These are the days of senseless shootings in Las Vegas and elsewhere, of destructive hurricanes, and earthquakes, of ongoing wars and potential new ones. These are days when hope may be elusive.
Hope for what? Here is the key. What do we hope for? Freedom from suffering? Riches? Success? Suppose we hope for simple things such as peace of mind. Or just peace. It seems more and more difficult to base that hope on anything substantial.
I often find myself unimpressed with our species. We appear to be a violent, self-centered species bent of destruction. And yet I know from Viktor Frankl and others how important is hope in the face of tragedy.
But hope is empty unless it has a real foundation. I can’t just passively hope for a “better day”. I must base that hope on something tangible.
Ironically, as a person who doesn’t like people much, I end up finding my hope in other people. One of the enduring images for me from the recent Hurricane Harvey was the long line of boats heading to Houston to help with rescue. It reminded me of the miracle of Dunkirk, another instance of people at their best. The recent hurricanes, earthquakes, and forest fires have been rich with small stories of people helping one another. Similar stories are emerging from Las Vegas, some of them reflecting people sacrificing their lives to protect loved ones.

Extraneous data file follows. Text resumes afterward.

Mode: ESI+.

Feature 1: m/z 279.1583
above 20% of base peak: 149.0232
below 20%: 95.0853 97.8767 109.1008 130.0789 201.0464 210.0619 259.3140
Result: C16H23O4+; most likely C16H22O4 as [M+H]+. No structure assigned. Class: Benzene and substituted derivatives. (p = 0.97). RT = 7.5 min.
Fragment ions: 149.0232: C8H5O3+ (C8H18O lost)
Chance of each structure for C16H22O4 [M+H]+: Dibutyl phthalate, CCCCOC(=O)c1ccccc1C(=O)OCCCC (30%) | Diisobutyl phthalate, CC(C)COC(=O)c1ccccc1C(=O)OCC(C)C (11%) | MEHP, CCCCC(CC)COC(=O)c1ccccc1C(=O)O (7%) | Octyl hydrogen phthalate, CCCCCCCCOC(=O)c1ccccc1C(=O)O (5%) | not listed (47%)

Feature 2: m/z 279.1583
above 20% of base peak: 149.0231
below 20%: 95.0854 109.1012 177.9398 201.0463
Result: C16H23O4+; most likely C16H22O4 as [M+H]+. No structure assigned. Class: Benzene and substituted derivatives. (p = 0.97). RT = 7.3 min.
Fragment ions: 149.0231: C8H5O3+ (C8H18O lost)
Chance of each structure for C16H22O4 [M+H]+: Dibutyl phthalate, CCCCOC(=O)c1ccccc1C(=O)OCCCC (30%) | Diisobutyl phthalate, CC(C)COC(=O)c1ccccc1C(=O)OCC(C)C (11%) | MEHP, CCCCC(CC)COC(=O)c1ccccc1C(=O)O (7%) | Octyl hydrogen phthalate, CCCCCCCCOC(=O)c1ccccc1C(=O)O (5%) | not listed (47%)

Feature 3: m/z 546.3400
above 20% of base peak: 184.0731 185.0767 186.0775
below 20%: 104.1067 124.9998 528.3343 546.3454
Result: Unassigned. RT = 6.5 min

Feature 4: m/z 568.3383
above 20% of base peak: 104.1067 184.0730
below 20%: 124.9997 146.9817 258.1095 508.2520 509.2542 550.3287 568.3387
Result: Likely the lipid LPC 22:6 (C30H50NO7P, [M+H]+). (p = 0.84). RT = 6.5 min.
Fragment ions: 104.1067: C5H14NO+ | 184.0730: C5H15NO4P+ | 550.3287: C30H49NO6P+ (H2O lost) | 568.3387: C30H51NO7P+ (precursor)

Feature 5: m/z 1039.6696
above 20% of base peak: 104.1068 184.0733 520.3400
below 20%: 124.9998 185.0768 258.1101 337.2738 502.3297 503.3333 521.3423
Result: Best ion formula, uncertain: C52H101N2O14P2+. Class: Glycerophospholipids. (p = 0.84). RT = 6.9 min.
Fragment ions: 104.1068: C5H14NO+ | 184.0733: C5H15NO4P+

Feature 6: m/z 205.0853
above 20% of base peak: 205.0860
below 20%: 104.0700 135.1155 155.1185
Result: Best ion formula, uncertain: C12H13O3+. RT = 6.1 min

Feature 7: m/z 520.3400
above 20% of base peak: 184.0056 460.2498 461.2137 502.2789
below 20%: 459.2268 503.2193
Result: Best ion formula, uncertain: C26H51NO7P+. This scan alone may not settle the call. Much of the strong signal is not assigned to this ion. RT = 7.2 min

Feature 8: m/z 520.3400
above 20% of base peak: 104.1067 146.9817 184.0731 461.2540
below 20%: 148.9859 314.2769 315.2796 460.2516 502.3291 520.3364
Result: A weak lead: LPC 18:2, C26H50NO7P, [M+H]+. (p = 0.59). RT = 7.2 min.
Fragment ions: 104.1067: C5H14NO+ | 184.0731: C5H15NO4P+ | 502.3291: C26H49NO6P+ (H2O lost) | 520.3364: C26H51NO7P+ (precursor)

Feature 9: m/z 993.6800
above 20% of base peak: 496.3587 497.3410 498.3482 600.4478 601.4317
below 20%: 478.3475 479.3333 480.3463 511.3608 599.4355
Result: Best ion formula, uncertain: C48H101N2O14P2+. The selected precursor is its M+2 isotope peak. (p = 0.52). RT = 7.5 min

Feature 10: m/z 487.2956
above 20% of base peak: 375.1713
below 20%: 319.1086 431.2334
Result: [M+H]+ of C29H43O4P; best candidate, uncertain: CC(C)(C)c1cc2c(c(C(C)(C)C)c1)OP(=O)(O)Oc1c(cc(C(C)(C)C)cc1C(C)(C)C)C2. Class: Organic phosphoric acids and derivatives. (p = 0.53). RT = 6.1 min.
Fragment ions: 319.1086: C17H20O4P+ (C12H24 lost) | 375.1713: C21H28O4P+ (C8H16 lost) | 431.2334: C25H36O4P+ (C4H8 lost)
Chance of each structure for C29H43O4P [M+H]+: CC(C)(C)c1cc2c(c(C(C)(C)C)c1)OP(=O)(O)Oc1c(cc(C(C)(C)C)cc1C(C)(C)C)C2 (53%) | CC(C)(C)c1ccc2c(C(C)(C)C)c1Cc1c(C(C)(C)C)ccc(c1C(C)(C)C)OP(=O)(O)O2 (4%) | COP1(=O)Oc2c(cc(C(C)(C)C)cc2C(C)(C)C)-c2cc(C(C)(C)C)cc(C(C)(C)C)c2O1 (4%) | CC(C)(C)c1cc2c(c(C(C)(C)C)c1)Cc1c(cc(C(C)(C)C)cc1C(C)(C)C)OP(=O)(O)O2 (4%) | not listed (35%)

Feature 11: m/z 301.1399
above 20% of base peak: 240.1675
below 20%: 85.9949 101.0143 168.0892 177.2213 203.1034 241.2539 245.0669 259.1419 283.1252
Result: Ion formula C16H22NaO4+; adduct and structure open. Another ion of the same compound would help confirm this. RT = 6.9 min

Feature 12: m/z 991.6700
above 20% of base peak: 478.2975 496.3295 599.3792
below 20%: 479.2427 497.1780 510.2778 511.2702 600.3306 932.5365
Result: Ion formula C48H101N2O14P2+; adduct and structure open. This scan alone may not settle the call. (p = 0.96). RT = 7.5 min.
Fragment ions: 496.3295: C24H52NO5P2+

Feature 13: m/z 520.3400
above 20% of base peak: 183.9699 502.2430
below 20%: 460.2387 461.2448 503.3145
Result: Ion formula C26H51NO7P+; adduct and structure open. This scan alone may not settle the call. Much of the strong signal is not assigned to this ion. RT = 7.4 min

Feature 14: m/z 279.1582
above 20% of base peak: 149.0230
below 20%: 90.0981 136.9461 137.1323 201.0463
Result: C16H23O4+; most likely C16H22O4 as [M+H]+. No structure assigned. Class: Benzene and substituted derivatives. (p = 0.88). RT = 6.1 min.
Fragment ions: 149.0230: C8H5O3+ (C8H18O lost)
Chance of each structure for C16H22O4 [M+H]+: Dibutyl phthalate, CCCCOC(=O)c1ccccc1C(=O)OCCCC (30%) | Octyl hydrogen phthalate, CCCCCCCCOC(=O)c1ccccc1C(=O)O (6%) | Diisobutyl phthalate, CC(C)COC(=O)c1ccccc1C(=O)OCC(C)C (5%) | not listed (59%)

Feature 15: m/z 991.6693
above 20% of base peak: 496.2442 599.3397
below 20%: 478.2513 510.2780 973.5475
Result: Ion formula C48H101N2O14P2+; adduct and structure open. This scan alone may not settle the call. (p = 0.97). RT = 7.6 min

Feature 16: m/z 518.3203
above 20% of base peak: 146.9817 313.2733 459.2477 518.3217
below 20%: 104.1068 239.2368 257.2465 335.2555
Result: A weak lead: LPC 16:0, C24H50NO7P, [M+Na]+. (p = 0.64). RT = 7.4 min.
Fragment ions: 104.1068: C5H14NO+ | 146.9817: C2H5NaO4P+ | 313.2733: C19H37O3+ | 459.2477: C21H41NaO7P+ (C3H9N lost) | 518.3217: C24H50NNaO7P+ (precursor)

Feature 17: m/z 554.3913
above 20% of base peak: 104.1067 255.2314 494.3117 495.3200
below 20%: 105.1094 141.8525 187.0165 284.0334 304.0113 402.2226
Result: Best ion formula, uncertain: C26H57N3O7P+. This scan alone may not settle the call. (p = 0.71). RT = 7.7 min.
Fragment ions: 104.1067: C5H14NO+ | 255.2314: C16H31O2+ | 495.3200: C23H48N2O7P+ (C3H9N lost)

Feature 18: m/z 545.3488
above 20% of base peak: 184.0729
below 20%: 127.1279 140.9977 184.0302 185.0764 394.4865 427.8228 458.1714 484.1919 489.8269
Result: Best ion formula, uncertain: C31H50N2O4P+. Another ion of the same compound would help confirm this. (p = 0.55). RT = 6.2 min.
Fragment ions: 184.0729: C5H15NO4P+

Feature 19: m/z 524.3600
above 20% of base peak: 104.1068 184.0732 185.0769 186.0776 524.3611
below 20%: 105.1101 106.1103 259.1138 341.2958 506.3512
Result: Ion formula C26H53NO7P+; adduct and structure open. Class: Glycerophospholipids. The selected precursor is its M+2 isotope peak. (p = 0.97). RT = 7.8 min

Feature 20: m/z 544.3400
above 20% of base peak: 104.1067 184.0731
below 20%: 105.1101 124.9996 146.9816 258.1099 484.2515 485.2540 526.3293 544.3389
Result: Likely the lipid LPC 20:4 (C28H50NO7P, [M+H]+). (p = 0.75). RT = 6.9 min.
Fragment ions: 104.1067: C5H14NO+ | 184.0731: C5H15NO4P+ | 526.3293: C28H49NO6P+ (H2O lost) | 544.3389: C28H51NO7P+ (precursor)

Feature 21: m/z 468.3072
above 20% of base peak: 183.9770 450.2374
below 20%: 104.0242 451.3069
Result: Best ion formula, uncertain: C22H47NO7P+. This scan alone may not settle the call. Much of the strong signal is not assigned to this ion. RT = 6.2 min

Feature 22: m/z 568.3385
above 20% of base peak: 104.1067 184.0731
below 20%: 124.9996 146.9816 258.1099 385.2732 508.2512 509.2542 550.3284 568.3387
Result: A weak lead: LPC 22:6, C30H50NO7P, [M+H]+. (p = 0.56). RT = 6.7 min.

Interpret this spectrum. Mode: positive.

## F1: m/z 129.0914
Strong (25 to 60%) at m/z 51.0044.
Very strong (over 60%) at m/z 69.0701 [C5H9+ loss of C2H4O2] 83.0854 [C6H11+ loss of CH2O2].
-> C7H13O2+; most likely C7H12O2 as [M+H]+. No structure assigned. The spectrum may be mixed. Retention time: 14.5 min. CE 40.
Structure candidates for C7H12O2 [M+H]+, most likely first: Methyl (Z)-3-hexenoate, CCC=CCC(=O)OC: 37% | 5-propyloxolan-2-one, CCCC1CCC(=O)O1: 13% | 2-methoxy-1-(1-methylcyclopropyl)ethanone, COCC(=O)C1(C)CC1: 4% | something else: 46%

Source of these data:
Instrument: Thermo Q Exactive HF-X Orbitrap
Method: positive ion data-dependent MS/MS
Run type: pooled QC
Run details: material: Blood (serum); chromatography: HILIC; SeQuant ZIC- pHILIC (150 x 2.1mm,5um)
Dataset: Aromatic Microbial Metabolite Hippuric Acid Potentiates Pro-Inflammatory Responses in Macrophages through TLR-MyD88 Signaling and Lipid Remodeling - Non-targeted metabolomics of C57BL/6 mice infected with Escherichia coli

Somehow our species also seems to be able to rise above fear and the instinct to survive. The results are dramatic and very moving. That is part of the blessing of my own work as a psychologist. I meet regularly with people who try to rise above tragedy and hardship, trying to face such stresses with dignity and courage. I think of a man dying of AIDS telling me he looked forward to stepping into the light. I think of a combat soldier holding his dying friend in his arms, trying to comfort in the midst of bullets and bombs. These and many other heroes help me find hope.
Beyond that, if I have hope that peace is possible, I must try to live that life of peace in my own way, embracing the charge to love my enemy. And at dark moments, I remind myself of the words at the end of Shawshank Redemption: “Hope is a good thing. Maybe the best of things. And no good thing ever dies.” As Morgan Freeman says at the very end of the film, “I hope…I hope.”
Reflection: How do you sustain hope in your own life?